From the Shadows…Into the Light

I did not come to photography looking for magic. I came looking for a way to speak my pain. In the process of finding images to portray my darkness, I passed through the shadows into light. Now, I am one of photography’s many lovers, devoted to the art of seeing and revealing. […] There’s something holy about this work, something healing about this search for light. Like the pilgrim’s journey, it’s heaven all the way.

–Jan Phillips, God Is at Eye Level

Someone I loved once gave me
a box full of darkness.

It took me years to understand
that this, too, was a gift.

–Mary Oliver, “The Uses of Sorrow”

Through a casual Facebook post featuring some of her favorite books, my pen friend Connie F, introduced me to Jan Phillip’s book, God Is at Eye Level [Thanks, Connie!]. With Amazon [birthday] gift card in hand [Thanks, Tee!], I ordered the book and two others on creative and contemplative photography. 

The photograph of the wilted sunflower is the result of an exercise in God Is at Eye Level that invites readers to use an entire [pretend] 24-exposure roll of film to explore one strong emotion. It is my attempt to capture the tension between the darkness that walks with me as I deal with grief and trauma and the light I feel I need to project.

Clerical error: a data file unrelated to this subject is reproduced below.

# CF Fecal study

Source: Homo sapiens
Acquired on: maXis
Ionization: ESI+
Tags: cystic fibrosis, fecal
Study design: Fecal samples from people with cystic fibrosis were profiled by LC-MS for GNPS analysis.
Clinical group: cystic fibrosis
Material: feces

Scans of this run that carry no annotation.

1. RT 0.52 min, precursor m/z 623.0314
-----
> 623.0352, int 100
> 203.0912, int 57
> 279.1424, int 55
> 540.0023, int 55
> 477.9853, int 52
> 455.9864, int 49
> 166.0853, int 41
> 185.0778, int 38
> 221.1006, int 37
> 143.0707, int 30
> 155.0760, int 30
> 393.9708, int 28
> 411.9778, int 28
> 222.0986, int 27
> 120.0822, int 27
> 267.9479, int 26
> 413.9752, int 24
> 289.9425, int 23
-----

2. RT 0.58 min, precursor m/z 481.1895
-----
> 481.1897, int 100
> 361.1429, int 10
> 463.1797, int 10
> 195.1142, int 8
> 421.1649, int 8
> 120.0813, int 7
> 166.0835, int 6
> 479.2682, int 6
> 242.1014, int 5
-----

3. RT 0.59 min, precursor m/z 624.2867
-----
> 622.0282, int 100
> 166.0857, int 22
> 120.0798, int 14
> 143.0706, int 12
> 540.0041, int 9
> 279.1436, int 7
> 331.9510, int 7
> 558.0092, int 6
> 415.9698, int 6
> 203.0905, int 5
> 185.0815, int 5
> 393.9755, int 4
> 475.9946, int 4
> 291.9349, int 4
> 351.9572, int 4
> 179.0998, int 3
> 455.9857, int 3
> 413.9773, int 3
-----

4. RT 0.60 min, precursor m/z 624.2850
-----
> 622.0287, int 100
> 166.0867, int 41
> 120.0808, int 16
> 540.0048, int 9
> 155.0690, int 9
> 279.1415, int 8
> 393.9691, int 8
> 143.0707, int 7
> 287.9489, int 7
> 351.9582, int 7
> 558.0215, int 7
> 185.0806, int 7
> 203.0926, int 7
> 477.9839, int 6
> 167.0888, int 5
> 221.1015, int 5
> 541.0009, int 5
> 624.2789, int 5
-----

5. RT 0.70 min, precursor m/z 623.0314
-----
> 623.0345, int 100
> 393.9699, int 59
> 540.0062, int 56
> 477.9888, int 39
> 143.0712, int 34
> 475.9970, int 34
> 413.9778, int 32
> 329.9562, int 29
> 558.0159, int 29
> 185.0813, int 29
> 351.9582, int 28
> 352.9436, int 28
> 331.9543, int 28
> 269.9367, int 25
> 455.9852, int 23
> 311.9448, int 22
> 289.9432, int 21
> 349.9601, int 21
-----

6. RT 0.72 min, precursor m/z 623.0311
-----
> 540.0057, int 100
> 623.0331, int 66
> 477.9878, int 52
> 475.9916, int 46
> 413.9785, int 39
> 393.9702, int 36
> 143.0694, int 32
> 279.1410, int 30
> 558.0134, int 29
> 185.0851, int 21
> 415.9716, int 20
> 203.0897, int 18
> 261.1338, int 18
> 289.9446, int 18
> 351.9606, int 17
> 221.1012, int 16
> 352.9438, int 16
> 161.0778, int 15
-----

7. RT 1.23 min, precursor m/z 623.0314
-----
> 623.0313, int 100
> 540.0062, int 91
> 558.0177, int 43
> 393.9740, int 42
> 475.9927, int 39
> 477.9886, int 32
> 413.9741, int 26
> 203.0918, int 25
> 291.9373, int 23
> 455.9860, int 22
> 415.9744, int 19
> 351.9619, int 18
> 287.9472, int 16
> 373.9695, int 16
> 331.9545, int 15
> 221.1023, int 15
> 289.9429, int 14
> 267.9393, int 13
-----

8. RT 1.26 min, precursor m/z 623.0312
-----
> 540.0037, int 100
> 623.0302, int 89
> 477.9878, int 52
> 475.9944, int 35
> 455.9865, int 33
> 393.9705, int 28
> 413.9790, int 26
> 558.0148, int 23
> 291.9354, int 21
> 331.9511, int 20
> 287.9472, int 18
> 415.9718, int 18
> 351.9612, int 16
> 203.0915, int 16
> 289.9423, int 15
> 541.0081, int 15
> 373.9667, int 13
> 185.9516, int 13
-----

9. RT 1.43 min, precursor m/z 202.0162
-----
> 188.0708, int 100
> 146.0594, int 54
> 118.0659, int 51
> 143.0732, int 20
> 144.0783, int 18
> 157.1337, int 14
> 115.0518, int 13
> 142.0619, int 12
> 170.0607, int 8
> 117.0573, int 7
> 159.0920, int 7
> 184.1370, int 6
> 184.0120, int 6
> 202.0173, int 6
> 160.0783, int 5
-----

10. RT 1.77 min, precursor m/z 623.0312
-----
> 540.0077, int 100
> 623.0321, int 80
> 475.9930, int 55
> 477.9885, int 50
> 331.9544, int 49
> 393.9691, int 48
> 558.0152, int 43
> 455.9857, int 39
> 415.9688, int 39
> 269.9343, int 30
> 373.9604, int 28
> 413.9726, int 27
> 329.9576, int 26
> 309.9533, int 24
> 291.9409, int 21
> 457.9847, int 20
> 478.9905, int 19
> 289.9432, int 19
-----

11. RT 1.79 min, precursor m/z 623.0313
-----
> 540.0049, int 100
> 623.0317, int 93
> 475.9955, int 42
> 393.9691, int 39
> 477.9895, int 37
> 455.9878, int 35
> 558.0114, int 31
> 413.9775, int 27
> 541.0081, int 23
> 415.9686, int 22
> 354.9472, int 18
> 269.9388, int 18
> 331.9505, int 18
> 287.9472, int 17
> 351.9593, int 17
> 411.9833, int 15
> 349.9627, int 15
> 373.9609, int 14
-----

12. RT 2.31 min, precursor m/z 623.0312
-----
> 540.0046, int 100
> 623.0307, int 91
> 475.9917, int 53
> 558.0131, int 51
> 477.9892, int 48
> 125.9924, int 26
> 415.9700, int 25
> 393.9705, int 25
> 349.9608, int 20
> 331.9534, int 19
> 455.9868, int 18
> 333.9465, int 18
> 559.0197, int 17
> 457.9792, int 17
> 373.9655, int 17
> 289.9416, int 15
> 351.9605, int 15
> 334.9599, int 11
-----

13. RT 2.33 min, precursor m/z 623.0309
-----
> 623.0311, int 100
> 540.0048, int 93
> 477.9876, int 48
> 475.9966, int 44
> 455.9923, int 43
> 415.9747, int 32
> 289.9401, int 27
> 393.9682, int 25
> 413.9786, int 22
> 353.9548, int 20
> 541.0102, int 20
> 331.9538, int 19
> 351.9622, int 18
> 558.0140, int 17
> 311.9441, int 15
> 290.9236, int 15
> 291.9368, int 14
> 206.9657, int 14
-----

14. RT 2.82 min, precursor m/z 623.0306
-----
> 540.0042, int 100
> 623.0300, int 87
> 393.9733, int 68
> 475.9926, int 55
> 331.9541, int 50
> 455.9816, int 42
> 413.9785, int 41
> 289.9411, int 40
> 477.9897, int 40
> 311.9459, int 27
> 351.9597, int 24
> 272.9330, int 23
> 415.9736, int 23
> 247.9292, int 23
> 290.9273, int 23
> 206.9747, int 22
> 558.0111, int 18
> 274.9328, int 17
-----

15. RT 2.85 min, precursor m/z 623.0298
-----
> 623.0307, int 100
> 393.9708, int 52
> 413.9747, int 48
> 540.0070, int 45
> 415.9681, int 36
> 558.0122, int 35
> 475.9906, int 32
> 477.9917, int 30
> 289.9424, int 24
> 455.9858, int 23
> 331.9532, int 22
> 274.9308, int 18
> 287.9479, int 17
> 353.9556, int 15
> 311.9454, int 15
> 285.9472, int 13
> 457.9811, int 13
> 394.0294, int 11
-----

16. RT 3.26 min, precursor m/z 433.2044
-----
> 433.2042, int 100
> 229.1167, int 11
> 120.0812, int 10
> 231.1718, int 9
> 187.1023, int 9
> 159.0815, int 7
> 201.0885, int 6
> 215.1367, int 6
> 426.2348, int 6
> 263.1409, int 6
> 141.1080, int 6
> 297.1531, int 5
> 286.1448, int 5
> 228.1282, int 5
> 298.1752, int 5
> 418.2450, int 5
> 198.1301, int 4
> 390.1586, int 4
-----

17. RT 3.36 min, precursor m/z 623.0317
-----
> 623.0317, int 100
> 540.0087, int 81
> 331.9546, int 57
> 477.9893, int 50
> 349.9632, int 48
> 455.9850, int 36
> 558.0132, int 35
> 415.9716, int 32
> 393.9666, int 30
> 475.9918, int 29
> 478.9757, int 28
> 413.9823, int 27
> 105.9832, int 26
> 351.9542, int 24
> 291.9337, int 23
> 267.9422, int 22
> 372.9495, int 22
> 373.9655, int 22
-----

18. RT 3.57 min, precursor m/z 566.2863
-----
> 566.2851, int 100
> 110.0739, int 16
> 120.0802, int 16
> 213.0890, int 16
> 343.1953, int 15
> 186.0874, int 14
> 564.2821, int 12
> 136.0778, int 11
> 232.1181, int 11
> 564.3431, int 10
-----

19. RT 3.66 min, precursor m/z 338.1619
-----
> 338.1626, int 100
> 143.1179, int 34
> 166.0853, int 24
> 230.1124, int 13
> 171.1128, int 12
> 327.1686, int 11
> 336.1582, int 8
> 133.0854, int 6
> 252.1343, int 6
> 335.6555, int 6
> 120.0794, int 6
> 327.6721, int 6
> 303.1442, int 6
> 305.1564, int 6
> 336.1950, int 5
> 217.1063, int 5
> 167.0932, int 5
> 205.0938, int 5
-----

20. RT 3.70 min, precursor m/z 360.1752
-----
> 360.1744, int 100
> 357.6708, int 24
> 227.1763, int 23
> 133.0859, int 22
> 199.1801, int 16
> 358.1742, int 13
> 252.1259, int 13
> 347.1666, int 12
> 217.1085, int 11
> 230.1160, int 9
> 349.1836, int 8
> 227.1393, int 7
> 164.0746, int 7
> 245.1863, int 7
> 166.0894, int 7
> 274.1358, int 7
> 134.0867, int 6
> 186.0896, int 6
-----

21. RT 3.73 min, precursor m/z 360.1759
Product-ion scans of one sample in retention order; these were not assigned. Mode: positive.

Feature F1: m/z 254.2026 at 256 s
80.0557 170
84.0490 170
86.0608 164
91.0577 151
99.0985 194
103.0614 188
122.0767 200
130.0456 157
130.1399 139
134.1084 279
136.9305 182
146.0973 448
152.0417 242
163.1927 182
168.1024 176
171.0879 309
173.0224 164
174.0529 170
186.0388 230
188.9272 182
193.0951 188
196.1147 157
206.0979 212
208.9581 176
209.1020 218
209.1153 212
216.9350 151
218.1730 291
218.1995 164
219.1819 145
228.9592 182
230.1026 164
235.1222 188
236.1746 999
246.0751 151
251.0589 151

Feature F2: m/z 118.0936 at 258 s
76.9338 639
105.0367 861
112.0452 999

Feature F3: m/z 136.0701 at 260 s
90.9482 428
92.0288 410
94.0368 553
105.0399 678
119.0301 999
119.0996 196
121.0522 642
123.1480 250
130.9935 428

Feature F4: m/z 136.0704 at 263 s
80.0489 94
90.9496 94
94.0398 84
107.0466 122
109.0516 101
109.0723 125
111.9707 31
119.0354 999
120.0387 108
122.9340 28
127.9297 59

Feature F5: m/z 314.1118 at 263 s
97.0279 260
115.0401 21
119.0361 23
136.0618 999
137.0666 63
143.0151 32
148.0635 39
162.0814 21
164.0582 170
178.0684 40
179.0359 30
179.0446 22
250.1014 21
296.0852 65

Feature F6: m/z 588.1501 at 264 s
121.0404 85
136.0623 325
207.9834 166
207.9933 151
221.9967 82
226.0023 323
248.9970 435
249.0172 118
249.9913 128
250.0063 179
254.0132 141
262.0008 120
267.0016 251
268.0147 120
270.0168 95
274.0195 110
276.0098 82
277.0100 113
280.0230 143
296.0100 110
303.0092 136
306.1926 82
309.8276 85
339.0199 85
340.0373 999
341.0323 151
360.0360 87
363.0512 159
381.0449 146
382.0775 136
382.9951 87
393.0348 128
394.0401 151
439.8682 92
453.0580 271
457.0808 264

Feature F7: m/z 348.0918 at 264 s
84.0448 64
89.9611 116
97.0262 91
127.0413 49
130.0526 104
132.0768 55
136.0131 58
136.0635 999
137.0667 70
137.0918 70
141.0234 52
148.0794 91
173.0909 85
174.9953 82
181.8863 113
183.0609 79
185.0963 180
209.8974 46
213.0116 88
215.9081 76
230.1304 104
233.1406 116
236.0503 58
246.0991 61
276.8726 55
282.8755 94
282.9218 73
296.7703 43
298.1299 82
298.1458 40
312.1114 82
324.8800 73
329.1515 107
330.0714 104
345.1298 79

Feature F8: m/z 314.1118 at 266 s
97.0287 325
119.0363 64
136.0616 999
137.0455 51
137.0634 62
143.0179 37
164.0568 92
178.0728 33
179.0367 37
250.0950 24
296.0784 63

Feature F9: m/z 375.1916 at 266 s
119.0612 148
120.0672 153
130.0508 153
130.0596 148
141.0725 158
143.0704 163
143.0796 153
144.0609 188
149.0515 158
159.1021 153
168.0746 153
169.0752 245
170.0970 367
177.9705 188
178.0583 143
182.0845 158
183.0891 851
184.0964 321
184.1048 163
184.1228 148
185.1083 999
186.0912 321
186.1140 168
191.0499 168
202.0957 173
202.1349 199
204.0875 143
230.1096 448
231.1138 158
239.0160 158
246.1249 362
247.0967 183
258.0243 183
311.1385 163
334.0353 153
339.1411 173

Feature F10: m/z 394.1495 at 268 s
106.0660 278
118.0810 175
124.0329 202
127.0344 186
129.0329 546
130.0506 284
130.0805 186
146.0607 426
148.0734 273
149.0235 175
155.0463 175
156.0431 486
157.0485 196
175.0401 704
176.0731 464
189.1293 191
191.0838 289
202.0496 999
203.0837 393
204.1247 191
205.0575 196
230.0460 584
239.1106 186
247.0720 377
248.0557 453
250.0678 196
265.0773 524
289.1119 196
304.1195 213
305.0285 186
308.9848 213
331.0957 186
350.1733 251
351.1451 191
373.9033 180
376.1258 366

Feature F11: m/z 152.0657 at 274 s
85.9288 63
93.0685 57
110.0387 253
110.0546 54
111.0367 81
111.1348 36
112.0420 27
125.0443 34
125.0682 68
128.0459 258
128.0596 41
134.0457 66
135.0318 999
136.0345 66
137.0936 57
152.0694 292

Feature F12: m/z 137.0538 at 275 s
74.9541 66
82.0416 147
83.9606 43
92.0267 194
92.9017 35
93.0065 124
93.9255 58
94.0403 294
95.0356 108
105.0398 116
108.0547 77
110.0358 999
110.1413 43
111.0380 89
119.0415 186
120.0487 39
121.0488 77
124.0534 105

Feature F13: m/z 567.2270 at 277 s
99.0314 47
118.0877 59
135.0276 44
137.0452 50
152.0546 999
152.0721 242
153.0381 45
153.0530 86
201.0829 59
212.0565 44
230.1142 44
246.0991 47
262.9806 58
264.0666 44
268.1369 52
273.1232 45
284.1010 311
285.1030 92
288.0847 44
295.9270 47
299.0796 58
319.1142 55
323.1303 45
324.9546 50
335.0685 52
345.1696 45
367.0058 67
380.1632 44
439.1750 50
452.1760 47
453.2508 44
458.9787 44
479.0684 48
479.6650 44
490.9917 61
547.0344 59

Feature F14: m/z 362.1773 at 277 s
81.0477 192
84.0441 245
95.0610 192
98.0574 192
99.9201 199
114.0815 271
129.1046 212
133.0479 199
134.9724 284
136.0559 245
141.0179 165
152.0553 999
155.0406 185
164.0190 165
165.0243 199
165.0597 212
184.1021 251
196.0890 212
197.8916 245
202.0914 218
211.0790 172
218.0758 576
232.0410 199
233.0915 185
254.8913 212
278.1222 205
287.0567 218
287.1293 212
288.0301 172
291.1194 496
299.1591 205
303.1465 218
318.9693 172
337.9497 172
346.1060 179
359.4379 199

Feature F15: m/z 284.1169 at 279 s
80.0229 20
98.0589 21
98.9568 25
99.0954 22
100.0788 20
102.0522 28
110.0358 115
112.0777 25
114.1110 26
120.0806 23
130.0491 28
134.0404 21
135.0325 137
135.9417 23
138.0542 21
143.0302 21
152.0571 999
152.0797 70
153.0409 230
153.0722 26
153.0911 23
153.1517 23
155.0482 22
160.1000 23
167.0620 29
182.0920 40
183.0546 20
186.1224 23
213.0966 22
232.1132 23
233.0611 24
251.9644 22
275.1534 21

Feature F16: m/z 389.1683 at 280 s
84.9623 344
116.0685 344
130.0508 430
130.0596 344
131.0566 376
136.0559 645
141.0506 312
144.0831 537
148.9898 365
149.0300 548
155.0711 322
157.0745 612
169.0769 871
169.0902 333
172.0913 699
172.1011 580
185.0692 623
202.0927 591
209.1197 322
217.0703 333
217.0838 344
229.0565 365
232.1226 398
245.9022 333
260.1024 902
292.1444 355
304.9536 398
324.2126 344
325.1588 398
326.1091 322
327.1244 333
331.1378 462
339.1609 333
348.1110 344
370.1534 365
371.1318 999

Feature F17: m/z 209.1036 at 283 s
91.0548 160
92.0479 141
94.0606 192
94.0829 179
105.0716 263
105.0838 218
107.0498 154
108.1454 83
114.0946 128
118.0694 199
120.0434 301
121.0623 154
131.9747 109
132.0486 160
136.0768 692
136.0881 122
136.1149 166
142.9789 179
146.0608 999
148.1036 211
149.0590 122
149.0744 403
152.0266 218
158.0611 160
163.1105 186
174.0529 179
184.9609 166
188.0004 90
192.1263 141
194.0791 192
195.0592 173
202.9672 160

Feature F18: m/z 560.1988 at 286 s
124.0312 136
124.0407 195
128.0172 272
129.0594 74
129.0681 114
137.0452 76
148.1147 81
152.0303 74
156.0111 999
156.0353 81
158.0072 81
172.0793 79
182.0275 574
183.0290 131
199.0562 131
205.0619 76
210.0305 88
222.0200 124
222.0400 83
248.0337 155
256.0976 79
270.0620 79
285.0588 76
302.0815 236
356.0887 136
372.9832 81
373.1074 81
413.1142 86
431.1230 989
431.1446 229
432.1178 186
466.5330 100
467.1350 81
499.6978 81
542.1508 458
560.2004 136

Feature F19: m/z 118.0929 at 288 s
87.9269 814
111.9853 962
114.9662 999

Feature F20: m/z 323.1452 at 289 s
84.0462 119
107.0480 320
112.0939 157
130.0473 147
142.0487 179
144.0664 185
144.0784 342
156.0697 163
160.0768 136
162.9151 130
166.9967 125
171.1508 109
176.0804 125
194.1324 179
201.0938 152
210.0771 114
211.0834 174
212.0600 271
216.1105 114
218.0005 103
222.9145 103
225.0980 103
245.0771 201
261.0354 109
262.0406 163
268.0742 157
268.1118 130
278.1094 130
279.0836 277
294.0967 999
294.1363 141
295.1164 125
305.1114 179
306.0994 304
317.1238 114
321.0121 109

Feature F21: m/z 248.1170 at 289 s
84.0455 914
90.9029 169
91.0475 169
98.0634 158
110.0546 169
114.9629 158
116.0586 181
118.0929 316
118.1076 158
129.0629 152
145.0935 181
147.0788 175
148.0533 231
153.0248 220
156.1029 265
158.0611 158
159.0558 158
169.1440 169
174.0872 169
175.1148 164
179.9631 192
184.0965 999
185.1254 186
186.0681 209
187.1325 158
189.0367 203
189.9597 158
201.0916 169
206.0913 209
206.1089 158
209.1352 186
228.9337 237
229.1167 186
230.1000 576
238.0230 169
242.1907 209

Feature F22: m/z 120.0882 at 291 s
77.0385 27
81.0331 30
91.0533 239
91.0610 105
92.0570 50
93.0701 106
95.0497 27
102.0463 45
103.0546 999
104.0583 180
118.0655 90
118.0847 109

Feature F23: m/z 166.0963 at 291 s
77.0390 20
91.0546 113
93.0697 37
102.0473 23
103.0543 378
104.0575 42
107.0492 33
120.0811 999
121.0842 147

But I am learning, day by day, there is value in darkness, particularly if we are using it to move toward Light.

In the quote above, Phillips underscores the usefulness of darkness, its role in our creativity and healing. Darkness is a “gift,” a necessary part of process; therefore, it’s critical that we face the darkness, wrestle with it, deal, so that we might emerge whole, or maybe not as fractured. Running away from it—creating some inauthentic happy place—only imprisons us. The operative word is emerge. Eventually, we “pass through” darkness and into the fullness of Light.

Heartwounds | #WordlessWednesday

I left my final class of the day saddened by comments made by one of the students. In our discussion about how two films define love, forgiveness, redemption, hope, and freedom, she spewed venom about love in a way that shocked most of the other students.

Sometimes it’s easier for a wounded individual to speak from anger than it is to confront deep pain, but, as an English professor, it’s not my place to “psychoanalyze” her or any other student. It is my “job,” however, to help her develop sound intellectual traits. But, because of her wound, she could not see the shortsightedness of her thinking.